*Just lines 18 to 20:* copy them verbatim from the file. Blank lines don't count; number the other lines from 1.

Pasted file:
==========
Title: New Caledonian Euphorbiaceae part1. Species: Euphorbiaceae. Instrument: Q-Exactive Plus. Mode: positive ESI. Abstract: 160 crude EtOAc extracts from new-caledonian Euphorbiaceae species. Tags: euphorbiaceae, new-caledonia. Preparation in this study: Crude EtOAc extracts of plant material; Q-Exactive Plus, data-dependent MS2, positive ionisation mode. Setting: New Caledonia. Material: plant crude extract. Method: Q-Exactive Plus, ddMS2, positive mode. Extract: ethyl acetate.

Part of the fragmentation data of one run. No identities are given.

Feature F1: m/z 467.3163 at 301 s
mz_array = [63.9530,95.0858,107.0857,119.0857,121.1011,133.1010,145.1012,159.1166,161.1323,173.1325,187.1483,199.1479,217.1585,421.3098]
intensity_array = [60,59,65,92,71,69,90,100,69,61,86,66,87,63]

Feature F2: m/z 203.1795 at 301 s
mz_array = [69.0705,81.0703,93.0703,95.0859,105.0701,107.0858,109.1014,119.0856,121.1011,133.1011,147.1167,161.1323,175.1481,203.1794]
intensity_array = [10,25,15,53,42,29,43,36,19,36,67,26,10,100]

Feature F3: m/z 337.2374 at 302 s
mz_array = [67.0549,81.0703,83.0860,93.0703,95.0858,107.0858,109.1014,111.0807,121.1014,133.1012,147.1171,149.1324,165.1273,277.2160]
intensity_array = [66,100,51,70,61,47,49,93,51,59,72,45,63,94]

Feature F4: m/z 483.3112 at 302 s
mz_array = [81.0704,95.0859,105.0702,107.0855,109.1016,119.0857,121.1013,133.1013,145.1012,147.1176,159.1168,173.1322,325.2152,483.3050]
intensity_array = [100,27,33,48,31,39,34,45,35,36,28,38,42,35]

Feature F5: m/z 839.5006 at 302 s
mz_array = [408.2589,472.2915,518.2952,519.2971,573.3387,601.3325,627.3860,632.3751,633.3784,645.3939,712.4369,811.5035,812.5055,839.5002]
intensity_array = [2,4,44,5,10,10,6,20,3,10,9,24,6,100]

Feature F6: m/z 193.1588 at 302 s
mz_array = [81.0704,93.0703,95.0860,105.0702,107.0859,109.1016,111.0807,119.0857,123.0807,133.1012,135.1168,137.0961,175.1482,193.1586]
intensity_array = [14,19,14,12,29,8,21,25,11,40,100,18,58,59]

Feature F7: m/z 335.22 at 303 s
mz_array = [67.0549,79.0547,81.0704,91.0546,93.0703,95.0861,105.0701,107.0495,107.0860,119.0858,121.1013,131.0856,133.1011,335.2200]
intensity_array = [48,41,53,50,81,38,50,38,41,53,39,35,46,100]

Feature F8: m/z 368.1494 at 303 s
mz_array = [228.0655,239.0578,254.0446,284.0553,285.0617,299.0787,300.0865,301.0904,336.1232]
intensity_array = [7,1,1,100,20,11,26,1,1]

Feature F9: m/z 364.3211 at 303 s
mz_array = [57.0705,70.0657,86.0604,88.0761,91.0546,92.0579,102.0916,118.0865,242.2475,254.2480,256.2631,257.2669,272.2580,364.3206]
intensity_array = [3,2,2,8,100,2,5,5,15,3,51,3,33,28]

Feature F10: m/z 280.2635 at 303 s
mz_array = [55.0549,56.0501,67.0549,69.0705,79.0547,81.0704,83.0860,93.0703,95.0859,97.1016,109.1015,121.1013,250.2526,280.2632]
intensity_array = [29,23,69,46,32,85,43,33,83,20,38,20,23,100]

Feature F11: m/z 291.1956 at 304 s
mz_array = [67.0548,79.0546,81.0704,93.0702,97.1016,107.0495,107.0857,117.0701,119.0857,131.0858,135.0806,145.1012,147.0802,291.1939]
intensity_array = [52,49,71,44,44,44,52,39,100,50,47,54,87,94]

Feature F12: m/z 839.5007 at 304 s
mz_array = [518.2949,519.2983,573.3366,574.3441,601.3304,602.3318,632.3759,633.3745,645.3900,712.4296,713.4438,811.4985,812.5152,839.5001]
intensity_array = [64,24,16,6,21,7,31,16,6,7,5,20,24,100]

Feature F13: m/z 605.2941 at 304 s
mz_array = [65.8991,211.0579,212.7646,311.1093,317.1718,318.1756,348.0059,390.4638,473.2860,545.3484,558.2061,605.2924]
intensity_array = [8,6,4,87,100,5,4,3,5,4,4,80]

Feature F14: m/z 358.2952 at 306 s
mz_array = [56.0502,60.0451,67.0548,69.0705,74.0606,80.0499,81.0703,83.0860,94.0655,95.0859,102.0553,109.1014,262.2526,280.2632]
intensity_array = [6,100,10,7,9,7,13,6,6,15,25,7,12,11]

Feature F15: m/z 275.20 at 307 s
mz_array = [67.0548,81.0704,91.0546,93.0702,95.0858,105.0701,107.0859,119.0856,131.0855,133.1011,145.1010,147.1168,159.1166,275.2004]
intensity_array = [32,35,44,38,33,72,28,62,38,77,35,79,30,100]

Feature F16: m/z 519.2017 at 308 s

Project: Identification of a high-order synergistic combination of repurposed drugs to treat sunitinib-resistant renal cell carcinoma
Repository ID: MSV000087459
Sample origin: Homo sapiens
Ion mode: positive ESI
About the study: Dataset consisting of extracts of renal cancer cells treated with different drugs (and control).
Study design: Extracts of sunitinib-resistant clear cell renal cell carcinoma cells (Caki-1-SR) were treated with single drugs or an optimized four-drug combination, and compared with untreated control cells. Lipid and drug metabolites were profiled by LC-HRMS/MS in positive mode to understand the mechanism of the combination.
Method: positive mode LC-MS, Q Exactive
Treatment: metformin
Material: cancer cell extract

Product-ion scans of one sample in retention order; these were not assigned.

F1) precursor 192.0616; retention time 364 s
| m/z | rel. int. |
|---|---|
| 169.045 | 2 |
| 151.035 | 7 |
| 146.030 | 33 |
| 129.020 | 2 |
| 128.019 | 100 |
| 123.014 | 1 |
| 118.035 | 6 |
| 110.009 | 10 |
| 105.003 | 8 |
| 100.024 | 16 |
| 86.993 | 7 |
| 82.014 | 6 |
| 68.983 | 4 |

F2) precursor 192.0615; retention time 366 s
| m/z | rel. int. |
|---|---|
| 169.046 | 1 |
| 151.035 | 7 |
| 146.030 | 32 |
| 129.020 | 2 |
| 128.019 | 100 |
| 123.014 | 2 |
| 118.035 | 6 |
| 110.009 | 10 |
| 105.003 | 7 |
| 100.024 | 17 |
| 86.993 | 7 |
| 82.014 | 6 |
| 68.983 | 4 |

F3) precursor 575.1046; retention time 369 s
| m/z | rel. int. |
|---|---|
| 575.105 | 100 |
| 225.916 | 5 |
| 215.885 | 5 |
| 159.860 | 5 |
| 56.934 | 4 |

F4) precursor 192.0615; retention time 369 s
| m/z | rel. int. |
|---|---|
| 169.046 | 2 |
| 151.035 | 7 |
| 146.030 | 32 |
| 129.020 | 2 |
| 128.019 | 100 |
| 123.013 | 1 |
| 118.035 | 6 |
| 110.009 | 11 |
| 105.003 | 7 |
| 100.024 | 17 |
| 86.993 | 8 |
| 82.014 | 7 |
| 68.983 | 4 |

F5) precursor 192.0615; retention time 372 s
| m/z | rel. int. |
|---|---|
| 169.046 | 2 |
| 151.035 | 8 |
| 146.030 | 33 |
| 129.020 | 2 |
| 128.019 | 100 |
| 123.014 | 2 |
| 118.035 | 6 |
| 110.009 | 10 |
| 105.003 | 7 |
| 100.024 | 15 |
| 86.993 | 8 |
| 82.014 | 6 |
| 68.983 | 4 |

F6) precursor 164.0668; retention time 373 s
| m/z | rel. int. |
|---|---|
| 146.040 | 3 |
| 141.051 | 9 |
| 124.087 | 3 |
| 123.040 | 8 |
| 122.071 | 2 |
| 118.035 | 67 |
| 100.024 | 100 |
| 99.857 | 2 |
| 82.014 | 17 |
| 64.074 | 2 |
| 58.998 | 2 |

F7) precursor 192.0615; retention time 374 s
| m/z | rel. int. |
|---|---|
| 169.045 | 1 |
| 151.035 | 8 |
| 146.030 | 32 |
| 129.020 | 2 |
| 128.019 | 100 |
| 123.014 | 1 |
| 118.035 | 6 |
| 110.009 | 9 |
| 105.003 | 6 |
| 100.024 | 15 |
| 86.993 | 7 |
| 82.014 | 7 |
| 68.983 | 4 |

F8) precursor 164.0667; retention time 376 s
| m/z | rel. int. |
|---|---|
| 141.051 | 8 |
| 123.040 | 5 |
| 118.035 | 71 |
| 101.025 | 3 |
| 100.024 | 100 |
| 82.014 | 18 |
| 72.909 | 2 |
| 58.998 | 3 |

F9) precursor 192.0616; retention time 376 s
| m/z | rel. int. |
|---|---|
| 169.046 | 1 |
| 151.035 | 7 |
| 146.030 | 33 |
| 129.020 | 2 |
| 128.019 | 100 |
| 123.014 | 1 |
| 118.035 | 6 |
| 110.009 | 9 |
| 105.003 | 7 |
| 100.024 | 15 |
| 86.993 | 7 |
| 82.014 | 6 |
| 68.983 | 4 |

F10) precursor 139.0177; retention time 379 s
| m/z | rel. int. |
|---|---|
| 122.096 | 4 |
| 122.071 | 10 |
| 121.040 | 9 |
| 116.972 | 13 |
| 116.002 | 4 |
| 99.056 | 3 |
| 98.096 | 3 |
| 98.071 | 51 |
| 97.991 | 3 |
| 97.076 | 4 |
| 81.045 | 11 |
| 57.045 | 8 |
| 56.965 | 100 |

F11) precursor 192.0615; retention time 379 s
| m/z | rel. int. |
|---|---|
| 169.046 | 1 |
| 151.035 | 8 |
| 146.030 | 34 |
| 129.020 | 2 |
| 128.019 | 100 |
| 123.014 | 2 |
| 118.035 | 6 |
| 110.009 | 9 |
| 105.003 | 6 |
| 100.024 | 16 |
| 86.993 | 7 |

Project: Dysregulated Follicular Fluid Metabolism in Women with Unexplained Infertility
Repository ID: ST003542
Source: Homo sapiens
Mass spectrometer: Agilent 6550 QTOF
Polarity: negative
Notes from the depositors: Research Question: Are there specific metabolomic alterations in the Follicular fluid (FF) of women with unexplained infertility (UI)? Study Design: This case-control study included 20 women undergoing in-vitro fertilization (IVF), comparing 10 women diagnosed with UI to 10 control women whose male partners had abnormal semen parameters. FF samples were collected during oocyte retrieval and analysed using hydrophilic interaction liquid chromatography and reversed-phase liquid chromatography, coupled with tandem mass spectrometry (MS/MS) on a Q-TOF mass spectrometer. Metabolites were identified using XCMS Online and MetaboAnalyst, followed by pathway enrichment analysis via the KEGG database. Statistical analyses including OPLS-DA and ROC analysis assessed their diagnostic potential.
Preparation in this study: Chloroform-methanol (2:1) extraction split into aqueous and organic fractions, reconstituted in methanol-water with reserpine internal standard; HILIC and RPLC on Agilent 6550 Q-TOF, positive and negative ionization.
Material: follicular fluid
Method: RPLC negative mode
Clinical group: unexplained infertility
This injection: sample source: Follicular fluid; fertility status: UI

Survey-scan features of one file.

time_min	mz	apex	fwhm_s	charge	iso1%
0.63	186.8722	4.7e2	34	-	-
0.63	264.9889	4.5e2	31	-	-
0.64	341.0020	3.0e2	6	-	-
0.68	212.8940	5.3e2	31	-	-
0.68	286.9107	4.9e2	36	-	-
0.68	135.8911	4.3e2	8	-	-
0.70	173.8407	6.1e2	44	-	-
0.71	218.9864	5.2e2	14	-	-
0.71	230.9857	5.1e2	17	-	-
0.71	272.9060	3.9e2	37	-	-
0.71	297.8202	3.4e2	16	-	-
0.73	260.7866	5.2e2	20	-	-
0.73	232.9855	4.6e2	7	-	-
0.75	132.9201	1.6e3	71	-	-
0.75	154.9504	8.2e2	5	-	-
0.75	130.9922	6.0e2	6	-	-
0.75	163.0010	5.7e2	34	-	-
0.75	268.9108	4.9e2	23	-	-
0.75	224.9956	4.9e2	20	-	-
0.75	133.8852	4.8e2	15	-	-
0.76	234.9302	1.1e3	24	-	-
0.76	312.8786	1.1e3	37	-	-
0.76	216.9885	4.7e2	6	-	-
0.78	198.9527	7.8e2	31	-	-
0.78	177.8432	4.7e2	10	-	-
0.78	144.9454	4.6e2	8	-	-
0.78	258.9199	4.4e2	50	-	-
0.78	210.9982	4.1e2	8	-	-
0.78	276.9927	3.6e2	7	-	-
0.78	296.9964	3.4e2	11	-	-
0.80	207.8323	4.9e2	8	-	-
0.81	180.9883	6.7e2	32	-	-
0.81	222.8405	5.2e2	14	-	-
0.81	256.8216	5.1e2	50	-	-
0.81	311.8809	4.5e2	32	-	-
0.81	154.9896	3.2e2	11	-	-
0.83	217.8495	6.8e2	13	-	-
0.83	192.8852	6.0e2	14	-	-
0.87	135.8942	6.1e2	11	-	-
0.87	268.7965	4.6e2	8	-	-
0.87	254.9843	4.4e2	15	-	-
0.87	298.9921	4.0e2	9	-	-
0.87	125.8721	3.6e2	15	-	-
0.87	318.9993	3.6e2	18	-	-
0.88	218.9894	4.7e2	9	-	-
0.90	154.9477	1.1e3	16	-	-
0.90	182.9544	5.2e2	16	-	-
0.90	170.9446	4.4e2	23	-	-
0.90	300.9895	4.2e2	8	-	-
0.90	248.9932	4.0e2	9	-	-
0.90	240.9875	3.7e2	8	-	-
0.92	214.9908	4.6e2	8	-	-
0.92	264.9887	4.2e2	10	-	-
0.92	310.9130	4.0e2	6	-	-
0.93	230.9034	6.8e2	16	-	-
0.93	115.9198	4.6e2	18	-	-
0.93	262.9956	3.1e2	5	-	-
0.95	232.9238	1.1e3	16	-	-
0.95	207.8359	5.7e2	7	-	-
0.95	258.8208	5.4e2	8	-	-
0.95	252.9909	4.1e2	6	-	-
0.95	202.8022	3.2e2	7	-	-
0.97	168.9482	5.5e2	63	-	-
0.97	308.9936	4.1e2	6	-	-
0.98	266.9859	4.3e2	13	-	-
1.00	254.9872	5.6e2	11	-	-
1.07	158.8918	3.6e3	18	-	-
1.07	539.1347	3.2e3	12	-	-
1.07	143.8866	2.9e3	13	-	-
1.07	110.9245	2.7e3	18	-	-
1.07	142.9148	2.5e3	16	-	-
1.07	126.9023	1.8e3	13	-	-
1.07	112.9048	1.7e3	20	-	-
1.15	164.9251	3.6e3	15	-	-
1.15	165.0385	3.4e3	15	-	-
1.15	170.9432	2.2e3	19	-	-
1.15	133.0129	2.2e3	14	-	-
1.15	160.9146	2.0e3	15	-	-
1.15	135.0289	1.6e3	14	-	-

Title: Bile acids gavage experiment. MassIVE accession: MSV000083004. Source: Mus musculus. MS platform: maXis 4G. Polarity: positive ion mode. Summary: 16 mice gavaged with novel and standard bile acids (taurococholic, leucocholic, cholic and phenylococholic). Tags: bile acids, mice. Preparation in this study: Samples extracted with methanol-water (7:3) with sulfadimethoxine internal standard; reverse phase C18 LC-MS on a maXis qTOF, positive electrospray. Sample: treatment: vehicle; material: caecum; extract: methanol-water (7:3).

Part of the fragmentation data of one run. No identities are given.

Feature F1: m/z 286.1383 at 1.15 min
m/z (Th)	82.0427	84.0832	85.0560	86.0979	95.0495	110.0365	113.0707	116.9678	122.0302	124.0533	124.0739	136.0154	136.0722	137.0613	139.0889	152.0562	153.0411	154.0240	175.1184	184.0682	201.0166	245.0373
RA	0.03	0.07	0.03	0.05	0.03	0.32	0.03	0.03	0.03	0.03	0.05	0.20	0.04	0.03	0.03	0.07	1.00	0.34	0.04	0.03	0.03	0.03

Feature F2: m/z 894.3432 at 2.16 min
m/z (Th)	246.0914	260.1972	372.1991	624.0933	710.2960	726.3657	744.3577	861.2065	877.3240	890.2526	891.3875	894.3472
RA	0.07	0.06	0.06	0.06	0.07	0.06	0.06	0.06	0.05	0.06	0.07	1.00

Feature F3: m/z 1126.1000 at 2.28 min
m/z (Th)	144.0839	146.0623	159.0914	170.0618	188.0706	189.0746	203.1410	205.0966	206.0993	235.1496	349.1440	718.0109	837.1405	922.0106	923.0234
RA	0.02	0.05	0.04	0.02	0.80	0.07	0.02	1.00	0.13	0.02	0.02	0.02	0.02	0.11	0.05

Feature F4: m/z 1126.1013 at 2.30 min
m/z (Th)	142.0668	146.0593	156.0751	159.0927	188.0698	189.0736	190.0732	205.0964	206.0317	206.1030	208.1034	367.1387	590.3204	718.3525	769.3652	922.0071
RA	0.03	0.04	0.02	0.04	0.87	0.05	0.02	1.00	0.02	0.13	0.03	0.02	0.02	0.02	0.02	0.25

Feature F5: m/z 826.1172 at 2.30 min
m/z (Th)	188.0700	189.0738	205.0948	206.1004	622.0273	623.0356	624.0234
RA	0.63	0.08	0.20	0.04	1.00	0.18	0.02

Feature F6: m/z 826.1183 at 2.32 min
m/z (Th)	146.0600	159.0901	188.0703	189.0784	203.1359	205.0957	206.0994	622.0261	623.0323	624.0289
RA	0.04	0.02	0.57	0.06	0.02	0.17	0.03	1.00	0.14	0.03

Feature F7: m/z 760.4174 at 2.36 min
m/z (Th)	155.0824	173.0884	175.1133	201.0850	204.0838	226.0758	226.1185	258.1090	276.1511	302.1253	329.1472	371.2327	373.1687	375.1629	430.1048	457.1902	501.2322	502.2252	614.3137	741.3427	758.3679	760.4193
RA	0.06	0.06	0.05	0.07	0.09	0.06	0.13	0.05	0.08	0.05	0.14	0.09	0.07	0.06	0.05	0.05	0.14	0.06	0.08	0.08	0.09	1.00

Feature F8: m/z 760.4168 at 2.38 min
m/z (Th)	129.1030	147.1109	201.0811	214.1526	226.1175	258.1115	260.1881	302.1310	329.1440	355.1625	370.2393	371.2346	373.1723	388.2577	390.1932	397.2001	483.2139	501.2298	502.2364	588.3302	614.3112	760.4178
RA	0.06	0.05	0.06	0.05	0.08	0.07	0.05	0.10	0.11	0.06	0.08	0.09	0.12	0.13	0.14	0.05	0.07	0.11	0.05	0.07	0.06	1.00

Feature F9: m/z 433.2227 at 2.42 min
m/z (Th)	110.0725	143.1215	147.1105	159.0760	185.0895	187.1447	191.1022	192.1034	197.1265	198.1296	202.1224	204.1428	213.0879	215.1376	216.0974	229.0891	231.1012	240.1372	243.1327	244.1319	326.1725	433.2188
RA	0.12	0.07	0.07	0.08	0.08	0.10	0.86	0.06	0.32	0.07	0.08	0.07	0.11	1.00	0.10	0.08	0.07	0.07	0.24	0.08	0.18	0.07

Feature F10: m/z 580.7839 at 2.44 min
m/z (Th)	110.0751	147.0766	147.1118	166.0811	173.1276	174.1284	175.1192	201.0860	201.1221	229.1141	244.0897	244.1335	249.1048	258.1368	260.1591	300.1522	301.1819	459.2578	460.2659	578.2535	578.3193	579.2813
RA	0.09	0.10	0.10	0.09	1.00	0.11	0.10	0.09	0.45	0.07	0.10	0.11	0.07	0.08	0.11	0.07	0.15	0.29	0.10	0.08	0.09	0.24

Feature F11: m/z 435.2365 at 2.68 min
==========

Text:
Feature F6: m/z 193.1588 at 302 s
mz_array = [81.0704,93.0703,95.0860,105.0702,107.0859,109.1016,111.0807,119.0857,123.0807,133.1012,135.1168,137.0961,175.1482,193.1586]
intensity_array = [14,19,14,12,29,8,21,25,11,40,100,18,58,59]